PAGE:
Working with openapi (and not coreapi), the "simplest" way I found is from this core dev comment:

from rest_framework.schemas.openapi import AutoSchema

class CustomSchema(AutoSchema):
    def get_operation(self, path, method):
        op = super().get_operation(path, method)
            "name": "foo",
            "in": "query",
            "required": True,
            "description": "What foo does...",
            'schema': {'type': 'string'}
        return op

class MyViewSet(ModelViewSet):
    schema = CustomSchema()

    def get_queryset(self):
        foo = self.request.query_params.get("foo")
        if foo:
            self.queryset = self.queryset.filter(foo=foo)
        return self.queryset
  • Is this still the "simplest" way? :)
    – Mr. B.
    Sep 21, 2021 at 11:53

Disclaimer: I am using django_filters, so results may vary. django_filters uses the param filter_fields in the DRF ViewSet, which may be different than not using django_filters.

I took inspiration from this thread and overrode the get_schema_fields() method in the filtering backend in the following way.


    'DEFAULT_FILTER_BACKENDS': ('location.of.custom_backend.CustomDjangoFilterBackend')


import coreapi
import coreschema
from django_filters.rest_framework import DjangoFilterBackend

class CustomDjangoFilterBackend(DjangoFilterBackend):
    Overrides get_schema_fields() to show filter_fields in Swagger.

    def get_schema_fields(self, view):
        assert (
            coreapi is not None
        ), "coreapi must be installed to use `get_schema_fields()`"
        assert (
            coreschema is not None
        ), "coreschema must be installed to use `get_schema_fields()`"

        # append filter fields to existing fields
        fields = super().get_schema_fields(view)
        if hasattr(view, "filter_fields"):
            fields += view.filter_fields

        return [
            ) for field in fields
  • I've discovered another little trick. You can derive the field's actual type from the model and tie it to the coreapi.Field type using type=view.serializer_class.Meta.model._meta.get_field(field).get_internal_type() if you want it to reflect the actual field type instead of showing it in the Swagger docs as the default 'string'.
    – Sean Chon
    Aug 7, 2018 at 23:02

If the query parameters are used in a filter backend, adding a get_schema_operation_parameters method is the simplest solution:

class SimpleFilterBackend(BaseFilterBackend):
    def filter_queryset(self, request, queryset, view):
        foo = request.query_params.get("foo")
        if foo:
            queryset = queryset.filter(foo=foo)
        return queryset

    def get_schema_operation_parameters(self, view):
        return [{
            "name": "foo",
            "in": "query",
            "required": True,
            "description": "What foo does...",
            "schema": {"type": "string"}

class MyViewSet(ModelViewSet):
    filter_backends = [SimpleFilterBackend]
  • This worked for me while the top rated answer and accepted answer did not. DRF 3.12.4
    – cscan
    Sep 29, 2021 at 15:54

Elaborating on the answers above from @vadimchin - here is a working example.

# requirements.txt


I am using Viewsets in my application. I had to implement filter_queryset(self, request, queryset, view) as suggested by @jarussi.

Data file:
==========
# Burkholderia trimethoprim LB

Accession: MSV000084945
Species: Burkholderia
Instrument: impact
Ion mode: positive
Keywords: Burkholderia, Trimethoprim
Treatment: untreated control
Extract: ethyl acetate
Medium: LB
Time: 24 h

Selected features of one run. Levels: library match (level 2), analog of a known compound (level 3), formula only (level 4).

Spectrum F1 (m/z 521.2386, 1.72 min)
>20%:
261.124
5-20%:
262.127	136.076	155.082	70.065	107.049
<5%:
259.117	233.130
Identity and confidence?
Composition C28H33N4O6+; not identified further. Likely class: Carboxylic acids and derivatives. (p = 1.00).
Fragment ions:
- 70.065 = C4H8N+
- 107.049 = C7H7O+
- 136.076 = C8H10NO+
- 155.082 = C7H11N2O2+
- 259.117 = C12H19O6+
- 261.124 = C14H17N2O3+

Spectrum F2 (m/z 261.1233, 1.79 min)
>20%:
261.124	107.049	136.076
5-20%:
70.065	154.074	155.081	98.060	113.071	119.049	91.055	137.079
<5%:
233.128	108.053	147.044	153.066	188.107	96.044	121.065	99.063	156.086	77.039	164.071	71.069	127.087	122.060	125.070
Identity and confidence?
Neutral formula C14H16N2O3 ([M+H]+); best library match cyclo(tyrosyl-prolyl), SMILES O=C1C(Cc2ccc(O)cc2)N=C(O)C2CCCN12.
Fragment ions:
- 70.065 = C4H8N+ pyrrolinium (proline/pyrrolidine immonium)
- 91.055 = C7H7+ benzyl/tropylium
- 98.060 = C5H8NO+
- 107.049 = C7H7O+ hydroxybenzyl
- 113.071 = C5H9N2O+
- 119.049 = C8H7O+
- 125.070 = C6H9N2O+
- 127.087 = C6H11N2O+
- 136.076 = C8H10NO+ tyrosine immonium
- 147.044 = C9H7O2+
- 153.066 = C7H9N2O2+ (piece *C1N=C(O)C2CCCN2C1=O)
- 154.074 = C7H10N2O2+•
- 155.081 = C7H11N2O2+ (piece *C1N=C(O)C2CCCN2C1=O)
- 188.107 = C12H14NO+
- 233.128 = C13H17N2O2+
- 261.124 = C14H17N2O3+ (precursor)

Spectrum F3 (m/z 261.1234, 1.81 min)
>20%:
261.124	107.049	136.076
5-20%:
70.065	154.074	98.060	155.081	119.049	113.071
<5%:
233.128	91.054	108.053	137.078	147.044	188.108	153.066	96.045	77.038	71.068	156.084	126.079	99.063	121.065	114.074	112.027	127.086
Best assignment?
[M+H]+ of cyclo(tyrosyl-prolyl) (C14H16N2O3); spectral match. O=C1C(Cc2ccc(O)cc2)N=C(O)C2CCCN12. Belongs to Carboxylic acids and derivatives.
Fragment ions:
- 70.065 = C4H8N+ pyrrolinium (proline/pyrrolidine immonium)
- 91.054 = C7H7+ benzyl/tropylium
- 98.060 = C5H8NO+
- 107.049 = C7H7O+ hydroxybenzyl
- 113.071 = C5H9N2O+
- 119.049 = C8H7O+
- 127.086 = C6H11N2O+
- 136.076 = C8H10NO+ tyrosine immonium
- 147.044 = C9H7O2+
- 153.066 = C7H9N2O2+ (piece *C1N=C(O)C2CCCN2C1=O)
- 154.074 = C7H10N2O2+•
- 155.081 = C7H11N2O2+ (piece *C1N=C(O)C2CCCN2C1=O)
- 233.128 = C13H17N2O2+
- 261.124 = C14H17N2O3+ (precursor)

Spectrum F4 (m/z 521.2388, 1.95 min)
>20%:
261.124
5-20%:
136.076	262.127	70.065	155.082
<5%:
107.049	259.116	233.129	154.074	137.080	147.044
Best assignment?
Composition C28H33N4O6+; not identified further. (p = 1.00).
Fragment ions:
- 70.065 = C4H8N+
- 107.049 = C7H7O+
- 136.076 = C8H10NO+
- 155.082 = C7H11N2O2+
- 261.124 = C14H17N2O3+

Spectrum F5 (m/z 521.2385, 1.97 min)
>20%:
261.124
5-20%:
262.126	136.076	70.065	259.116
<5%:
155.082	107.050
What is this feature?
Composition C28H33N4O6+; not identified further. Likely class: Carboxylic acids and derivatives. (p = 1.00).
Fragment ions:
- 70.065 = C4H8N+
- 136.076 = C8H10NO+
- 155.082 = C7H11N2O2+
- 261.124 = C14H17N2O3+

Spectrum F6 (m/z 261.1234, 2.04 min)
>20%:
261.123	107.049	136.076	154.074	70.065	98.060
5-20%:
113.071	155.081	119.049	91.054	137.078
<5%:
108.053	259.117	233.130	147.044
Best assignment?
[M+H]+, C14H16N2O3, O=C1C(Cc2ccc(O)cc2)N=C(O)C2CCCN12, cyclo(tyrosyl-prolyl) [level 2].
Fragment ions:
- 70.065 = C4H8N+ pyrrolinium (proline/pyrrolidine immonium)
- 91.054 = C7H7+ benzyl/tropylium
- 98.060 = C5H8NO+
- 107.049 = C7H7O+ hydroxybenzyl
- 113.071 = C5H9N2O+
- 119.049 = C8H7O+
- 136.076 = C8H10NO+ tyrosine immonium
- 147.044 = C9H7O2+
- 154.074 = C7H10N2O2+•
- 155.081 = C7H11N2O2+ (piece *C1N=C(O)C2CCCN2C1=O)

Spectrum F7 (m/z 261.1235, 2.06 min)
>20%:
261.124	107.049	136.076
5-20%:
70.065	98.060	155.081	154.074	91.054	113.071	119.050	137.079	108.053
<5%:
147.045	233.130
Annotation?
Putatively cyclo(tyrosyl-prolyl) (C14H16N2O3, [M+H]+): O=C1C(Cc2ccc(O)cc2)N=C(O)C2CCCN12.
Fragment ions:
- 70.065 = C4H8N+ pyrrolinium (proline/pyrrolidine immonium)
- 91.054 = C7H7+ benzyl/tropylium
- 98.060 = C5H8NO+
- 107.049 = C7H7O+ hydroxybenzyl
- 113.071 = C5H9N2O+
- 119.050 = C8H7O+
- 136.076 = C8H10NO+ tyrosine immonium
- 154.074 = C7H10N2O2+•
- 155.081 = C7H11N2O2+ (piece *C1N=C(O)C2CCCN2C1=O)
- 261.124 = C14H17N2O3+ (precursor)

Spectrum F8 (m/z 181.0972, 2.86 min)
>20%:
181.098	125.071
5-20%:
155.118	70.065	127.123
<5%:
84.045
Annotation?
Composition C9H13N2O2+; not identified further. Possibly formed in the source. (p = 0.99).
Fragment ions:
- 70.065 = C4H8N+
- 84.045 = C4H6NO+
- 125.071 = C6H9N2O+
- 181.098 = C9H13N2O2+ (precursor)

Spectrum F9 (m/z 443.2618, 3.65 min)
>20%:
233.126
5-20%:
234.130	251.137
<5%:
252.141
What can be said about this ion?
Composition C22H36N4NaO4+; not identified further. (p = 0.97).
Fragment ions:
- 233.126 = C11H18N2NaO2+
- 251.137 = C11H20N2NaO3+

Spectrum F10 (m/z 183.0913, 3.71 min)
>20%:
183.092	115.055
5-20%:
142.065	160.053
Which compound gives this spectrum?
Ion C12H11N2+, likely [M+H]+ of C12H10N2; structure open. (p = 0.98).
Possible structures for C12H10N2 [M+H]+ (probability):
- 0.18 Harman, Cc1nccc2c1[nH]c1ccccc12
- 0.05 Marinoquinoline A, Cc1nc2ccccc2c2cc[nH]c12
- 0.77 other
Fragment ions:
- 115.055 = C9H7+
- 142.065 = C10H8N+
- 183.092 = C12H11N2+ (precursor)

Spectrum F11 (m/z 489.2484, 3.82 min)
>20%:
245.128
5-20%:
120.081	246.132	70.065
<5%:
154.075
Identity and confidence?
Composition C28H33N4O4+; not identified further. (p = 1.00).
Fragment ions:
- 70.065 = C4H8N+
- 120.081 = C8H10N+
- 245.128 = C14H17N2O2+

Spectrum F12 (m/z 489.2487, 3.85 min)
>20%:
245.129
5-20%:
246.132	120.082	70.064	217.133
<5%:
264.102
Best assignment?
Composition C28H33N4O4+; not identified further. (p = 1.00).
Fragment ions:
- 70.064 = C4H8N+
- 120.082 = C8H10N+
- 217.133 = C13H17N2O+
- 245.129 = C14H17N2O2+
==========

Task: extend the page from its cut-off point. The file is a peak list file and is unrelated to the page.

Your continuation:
# models.py

from django.db import models 

class Recording(models.Model):
    _id = models.AutoField(primary_key=True)
    name = models.CharField(max_length=511)
# serializers.py

from models import Recording
from rest_framework import serializers

class RecordingSerializer(serializers.ModelSerializer):
    class Meta:
        model = Recording
        fields = '__all__'
# views.py

from rest_framework import viewsets
from filters import NameFilterBackend
from serializers import RecordingSerializer

class RecordingViewSet(viewsets.ModelViewSet):
    serializer_class = RecordingSerializer
    queryset = Recording.objects.all()
    filter_backends = (NameFilterBackend,)
# filters.py 

from rest_framework.filters import BaseFilterBackend
import coreapi

class NameFilterBackend(BaseFilterBackend):
    def get_schema_fields(self, view):
        return [coreapi.Field(
            description='name of recording'

    def filter_queryset(self, request, queryset, view):
            n = request.query_params['name']
            queryset = queryset.filter(name=n)
        except KeyError:
            # no query parameters
        return queryset
  • Hi sir, can we use this on detailed routes? Dec 9, 2019 at 5:34

Please refer this github issue which solves the problem.


For anyone stumbling upon this later, I pieced together a few solutions and came up with this:

This is using the new openapi instead of coreapi.

I subclassed AutoSchema to accept a dictionary keyed on action name and mapping to the OpenApi Operation Parameter object spec. These params get appended to the operation.

from rest_framework.schemas.openapi import AutoSchema

class ParameterSchema(AutoSchema):
    def __init__(self, **kwargs):
        self.parameters = kwargs.pop("parameters")

    def get_operation(self, path, method):
        op = super().get_operation(path, method)
        method_name = getattr(self.view, "action", method.lower())
        action_parameters = self.parameters.get(method_name, [])
        for param in action_parameters:
        return op

class MyViewSet(viewsets.ModelViewSet):
    schema = ParameterSchema(
            "list": [
                    "name": "my-param",
                    "in": "query",
                    "required": False,
                    "description": "Description on the param",
                    "schema": {"type": "boolean", "default": False},